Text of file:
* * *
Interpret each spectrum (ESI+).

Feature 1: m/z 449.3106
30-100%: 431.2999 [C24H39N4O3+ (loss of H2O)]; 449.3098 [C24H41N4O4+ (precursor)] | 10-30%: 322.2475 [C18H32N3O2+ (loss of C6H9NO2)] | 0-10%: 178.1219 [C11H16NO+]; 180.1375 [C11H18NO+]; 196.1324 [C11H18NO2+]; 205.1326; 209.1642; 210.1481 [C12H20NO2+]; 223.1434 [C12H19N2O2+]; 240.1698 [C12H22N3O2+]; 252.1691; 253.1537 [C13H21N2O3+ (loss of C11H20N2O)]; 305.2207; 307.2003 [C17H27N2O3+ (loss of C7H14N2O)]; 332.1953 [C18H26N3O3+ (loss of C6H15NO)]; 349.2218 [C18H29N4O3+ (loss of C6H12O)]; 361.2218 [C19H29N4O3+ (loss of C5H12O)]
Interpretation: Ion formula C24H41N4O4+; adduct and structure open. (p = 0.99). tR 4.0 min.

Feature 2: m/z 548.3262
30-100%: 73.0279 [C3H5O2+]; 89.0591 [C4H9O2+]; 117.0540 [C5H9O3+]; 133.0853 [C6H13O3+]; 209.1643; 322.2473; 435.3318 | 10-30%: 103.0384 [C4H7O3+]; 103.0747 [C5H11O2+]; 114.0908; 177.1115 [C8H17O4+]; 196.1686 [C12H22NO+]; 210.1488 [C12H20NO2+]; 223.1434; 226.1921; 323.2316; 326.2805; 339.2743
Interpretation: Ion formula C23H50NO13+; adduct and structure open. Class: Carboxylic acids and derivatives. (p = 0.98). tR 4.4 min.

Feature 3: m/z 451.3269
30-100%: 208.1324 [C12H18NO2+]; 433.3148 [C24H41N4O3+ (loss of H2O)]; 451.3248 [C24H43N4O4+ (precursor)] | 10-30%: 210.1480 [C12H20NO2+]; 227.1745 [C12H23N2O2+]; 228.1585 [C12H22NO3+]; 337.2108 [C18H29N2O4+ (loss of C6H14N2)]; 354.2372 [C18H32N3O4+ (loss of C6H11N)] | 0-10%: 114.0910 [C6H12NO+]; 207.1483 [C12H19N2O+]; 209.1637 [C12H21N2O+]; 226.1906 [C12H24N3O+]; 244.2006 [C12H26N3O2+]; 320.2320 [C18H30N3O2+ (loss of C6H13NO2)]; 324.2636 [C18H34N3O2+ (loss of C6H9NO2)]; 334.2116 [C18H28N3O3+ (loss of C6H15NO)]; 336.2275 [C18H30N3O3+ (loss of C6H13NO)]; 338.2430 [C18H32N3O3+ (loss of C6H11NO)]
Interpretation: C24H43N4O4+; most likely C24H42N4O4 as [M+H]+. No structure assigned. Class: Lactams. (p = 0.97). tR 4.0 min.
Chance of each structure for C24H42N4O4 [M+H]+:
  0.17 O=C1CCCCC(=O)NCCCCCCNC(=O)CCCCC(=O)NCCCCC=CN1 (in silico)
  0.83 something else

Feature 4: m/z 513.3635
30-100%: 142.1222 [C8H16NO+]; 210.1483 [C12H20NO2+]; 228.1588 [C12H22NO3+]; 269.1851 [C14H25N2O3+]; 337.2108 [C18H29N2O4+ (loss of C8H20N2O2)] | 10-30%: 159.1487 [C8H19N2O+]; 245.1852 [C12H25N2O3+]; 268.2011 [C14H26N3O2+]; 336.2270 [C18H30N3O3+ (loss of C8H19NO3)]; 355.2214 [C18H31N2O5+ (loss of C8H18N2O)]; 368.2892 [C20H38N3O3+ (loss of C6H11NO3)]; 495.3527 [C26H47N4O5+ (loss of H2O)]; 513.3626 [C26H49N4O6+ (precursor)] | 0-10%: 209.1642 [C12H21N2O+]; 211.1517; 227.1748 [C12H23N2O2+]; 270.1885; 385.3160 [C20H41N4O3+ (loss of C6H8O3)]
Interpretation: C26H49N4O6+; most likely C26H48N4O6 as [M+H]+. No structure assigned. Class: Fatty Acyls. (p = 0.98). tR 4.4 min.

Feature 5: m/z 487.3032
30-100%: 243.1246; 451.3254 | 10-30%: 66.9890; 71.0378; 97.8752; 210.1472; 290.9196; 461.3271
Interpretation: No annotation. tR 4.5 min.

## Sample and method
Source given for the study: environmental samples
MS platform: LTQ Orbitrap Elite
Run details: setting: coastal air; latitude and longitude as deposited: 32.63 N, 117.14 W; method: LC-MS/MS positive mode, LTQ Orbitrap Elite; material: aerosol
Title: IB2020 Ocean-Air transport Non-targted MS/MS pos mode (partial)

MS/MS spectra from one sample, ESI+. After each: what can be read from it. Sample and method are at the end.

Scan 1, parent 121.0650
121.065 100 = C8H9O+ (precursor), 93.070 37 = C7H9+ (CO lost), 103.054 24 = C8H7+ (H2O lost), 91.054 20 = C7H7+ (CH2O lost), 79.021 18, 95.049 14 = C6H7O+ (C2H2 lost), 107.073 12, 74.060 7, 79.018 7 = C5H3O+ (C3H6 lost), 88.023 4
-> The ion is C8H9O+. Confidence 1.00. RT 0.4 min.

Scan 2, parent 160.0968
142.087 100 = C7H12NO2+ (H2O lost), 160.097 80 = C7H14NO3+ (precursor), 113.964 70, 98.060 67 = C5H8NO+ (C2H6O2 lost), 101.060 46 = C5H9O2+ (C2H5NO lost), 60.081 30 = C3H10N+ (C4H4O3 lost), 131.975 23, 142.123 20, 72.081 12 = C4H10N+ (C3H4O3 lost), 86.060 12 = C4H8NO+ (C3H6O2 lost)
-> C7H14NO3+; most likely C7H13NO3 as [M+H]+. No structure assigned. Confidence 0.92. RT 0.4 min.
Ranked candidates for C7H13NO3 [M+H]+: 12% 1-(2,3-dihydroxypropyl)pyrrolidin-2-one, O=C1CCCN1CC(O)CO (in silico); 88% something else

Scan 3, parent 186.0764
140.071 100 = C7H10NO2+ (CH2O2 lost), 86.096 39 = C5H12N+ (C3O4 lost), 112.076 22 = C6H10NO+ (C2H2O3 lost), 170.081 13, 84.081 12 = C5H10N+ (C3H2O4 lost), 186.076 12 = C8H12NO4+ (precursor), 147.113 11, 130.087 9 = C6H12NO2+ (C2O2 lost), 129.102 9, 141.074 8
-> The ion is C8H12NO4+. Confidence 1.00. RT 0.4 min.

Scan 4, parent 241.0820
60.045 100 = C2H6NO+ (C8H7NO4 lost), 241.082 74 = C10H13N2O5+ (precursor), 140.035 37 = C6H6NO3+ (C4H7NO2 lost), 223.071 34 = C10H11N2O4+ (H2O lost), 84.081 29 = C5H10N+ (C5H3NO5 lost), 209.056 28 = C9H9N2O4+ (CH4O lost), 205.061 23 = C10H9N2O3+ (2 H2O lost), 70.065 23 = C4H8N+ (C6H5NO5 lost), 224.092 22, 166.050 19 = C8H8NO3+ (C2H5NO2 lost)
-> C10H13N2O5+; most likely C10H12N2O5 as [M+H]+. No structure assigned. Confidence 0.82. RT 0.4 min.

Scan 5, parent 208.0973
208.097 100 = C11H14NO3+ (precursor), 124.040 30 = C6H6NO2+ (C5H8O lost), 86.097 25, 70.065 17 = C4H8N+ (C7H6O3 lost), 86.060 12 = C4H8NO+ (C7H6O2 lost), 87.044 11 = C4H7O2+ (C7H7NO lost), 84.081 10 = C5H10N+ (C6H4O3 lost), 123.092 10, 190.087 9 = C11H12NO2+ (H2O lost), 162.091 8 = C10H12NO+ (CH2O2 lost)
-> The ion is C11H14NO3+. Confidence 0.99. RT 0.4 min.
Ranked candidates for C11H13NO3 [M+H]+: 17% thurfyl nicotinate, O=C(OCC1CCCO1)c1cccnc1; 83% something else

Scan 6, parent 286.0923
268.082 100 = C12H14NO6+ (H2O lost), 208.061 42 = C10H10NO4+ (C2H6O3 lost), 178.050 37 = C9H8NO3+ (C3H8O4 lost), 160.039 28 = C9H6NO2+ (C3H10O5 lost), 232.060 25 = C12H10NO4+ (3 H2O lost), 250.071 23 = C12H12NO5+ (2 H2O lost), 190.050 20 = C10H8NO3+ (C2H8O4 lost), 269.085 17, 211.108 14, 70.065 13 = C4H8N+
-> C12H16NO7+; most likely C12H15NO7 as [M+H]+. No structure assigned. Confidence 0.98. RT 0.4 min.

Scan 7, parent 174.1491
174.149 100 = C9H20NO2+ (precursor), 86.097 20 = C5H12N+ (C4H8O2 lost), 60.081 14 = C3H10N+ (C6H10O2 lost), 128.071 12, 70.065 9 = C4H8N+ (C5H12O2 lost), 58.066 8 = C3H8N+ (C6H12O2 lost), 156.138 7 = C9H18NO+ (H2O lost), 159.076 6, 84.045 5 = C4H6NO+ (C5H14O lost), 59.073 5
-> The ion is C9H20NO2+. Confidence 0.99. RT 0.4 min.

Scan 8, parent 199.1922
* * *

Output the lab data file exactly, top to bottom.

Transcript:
Interpret each spectrum (ESI+).

Feature 1: m/z 449.3106
30-100%: 431.2999 [C24H39N4O3+ (loss of H2O)]; 449.3098 [C24H41N4O4+ (precursor)] | 10-30%: 322.2475 [C18H32N3O2+ (loss of C6H9NO2)] | 0-10%: 178.1219 [C11H16NO+]; 180.1375 [C11H18NO+]; 196.1324 [C11H18NO2+]; 205.1326; 209.1642; 210.1481 [C12H20NO2+]; 223.1434 [C12H19N2O2+]; 240.1698 [C12H22N3O2+]; 252.1691; 253.1537 [C13H21N2O3+ (loss of C11H20N2O)]; 305.2207; 307.2003 [C17H27N2O3+ (loss of C7H14N2O)]; 332.1953 [C18H26N3O3+ (loss of C6H15NO)]; 349.2218 [C18H29N4O3+ (loss of C6H12O)]; 361.2218 [C19H29N4O3+ (loss of C5H12O)]
Interpretation: Ion formula C24H41N4O4+; adduct and structure open. (p = 0.99). tR 4.0 min.

Feature 2: m/z 548.3262
30-100%: 73.0279 [C3H5O2+]; 89.0591 [C4H9O2+]; 117.0540 [C5H9O3+]; 133.0853 [C6H13O3+]; 209.1643; 322.2473; 435.3318 | 10-30%: 103.0384 [C4H7O3+]; 103.0747 [C5H11O2+]; 114.0908; 177.1115 [C8H17O4+]; 196.1686 [C12H22NO+]; 210.1488 [C12H20NO2+]; 223.1434; 226.1921; 323.2316; 326.2805; 339.2743
Interpretation: Ion formula C23H50NO13+; adduct and structure open. Class: Carboxylic acids and derivatives. (p = 0.98). tR 4.4 min.

Feature 3: m/z 451.3269
30-100%: 208.1324 [C12H18NO2+]; 433.3148 [C24H41N4O3+ (loss of H2O)]; 451.3248 [C24H43N4O4+ (precursor)] | 10-30%: 210.1480 [C12H20NO2+]; 227.1745 [C12H23N2O2+]; 228.1585 [C12H22NO3+]; 337.2108 [C18H29N2O4+ (loss of C6H14N2)]; 354.2372 [C18H32N3O4+ (loss of C6H11N)] | 0-10%: 114.0910 [C6H12NO+]; 207.1483 [C12H19N2O+]; 209.1637 [C12H21N2O+]; 226.1906 [C12H24N3O+]; 244.2006 [C12H26N3O2+]; 320.2320 [C18H30N3O2+ (loss of C6H13NO2)]; 324.2636 [C18H34N3O2+ (loss of C6H9NO2)]; 334.2116 [C18H28N3O3+ (loss of C6H15NO)]; 336.2275 [C18H30N3O3+ (loss of C6H13NO)]; 338.2430 [C18H32N3O3+ (loss of C6H11NO)]
Interpretation: C24H43N4O4+; most likely C24H42N4O4 as [M+H]+. No structure assigned. Class: Lactams. (p = 0.97). tR 4.0 min.
Chance of each structure for C24H42N4O4 [M+H]+:
  0.17 O=C1CCCCC(=O)NCCCCCCNC(=O)CCCCC(=O)NCCCCC=CN1 (in silico)
  0.83 something else

Feature 4: m/z 513.3635
30-100%: 142.1222 [C8H16NO+]; 210.1483 [C12H20NO2+]; 228.1588 [C12H22NO3+]; 269.1851 [C14H25N2O3+]; 337.2108 [C18H29N2O4+ (loss of C8H20N2O2)] | 10-30%: 159.1487 [C8H19N2O+]; 245.1852 [C12H25N2O3+]; 268.2011 [C14H26N3O2+]; 336.2270 [C18H30N3O3+ (loss of C8H19NO3)]; 355.2214 [C18H31N2O5+ (loss of C8H18N2O)]; 368.2892 [C20H38N3O3+ (loss of C6H11NO3)]; 495.3527 [C26H47N4O5+ (loss of H2O)]; 513.3626 [C26H49N4O6+ (precursor)] | 0-10%: 209.1642 [C12H21N2O+]; 211.1517; 227.1748 [C12H23N2O2+]; 270.1885; 385.3160 [C20H41N4O3+ (loss of C6H8O3)]
Interpretation: C26H49N4O6+; most likely C26H48N4O6 as [M+H]+. No structure assigned. Class: Fatty Acyls. (p = 0.98). tR 4.4 min.

Feature 5: m/z 487.3032
30-100%: 243.1246; 451.3254 | 10-30%: 66.9890; 71.0378; 97.8752; 210.1472; 290.9196; 461.3271
Interpretation: No annotation. tR 4.5 min.

## Sample and method
Source given for the study: environmental samples
MS platform: LTQ Orbitrap Elite
Run details: setting: coastal air; latitude and longitude as deposited: 32.63 N, 117.14 W; method: LC-MS/MS positive mode, LTQ Orbitrap Elite; material: aerosol
Title: IB2020 Ocean-Air transport Non-targted MS/MS pos mode (partial)

MS/MS spectra from one sample, ESI+. After each: what can be read from it. Sample and method are at the end.

Scan 1, parent 121.0650
121.065 100 = C8H9O+ (precursor), 93.070 37 = C7H9+ (CO lost), 103.054 24 = C8H7+ (H2O lost), 91.054 20 = C7H7+ (CH2O lost), 79.021 18, 95.049 14 = C6H7O+ (C2H2 lost), 107.073 12, 74.060 7, 79.018 7 = C5H3O+ (C3H6 lost), 88.023 4
-> The ion is C8H9O+. Confidence 1.00. RT 0.4 min.

Scan 2, parent 160.0968
142.087 100 = C7H12NO2+ (H2O lost), 160.097 80 = C7H14NO3+ (precursor), 113.964 70, 98.060 67 = C5H8NO+ (C2H6O2 lost), 101.060 46 = C5H9O2+ (C2H5NO lost), 60.081 30 = C3H10N+ (C4H4O3 lost), 131.975 23, 142.123 20, 72.081 12 = C4H10N+ (C3H4O3 lost), 86.060 12 = C4H8NO+ (C3H6O2 lost)
-> C7H14NO3+; most likely C7H13NO3 as [M+H]+. No structure assigned. Confidence 0.92. RT 0.4 min.
Ranked candidates for C7H13NO3 [M+H]+: 12% 1-(2,3-dihydroxypropyl)pyrrolidin-2-one, O=C1CCCN1CC(O)CO (in silico); 88% something else

Scan 3, parent 186.0764
140.071 100 = C7H10NO2+ (CH2O2 lost), 86.096 39 = C5H12N+ (C3O4 lost), 112.076 22 = C6H10NO+ (C2H2O3 lost), 170.081 13, 84.081 12 = C5H10N+ (C3H2O4 lost), 186.076 12 = C8H12NO4+ (precursor), 147.113 11, 130.087 9 = C6H12NO2+ (C2O2 lost), 129.102 9, 141.074 8
-> The ion is C8H12NO4+. Confidence 1.00. RT 0.4 min.

Scan 4, parent 241.0820
60.045 100 = C2H6NO+ (C8H7NO4 lost), 241.082 74 = C10H13N2O5+ (precursor), 140.035 37 = C6H6NO3+ (C4H7NO2 lost), 223.071 34 = C10H11N2O4+ (H2O lost), 84.081 29 = C5H10N+ (C5H3NO5 lost), 209.056 28 = C9H9N2O4+ (CH4O lost), 205.061 23 = C10H9N2O3+ (2 H2O lost), 70.065 23 = C4H8N+ (C6H5NO5 lost), 224.092 22, 166.050 19 = C8H8NO3+ (C2H5NO2 lost)
-> C10H13N2O5+; most likely C10H12N2O5 as [M+H]+. No structure assigned. Confidence 0.82. RT 0.4 min.

Scan 5, parent 208.0973
208.097 100 = C11H14NO3+ (precursor), 124.040 30 = C6H6NO2+ (C5H8O lost), 86.097 25, 70.065 17 = C4H8N+ (C7H6O3 lost), 86.060 12 = C4H8NO+ (C7H6O2 lost), 87.044 11 = C4H7O2+ (C7H7NO lost), 84.081 10 = C5H10N+ (C6H4O3 lost), 123.092 10, 190.087 9 = C11H12NO2+ (H2O lost), 162.091 8 = C10H12NO+ (CH2O2 lost)
-> The ion is C11H14NO3+. Confidence 0.99. RT 0.4 min.
Ranked candidates for C11H13NO3 [M+H]+: 17% thurfyl nicotinate, O=C(OCC1CCCO1)c1cccnc1; 83% something else

Scan 6, parent 286.0923
268.082 100 = C12H14NO6+ (H2O lost), 208.061 42 = C10H10NO4+ (C2H6O3 lost), 178.050 37 = C9H8NO3+ (C3H8O4 lost), 160.039 28 = C9H6NO2+ (C3H10O5 lost), 232.060 25 = C12H10NO4+ (3 H2O lost), 250.071 23 = C12H12NO5+ (2 H2O lost), 190.050 20 = C10H8NO3+ (C2H8O4 lost), 269.085 17, 211.108 14, 70.065 13 = C4H8N+
-> C12H16NO7+; most likely C12H15NO7 as [M+H]+. No structure assigned. Confidence 0.98. RT 0.4 min.

Scan 7, parent 174.1491
174.149 100 = C9H20NO2+ (precursor), 86.097 20 = C5H12N+ (C4H8O2 lost), 60.081 14 = C3H10N+ (C6H10O2 lost), 128.071 12, 70.065 9 = C4H8N+ (C5H12O2 lost), 58.066 8 = C3H8N+ (C6H12O2 lost), 156.138 7 = C9H18NO+ (H2O lost), 159.076 6, 84.045 5 = C4H6NO+ (C5H14O lost), 59.073 5
-> The ion is C9H20NO2+. Confidence 0.99. RT 0.4 min.

Scan 8, parent 199.1922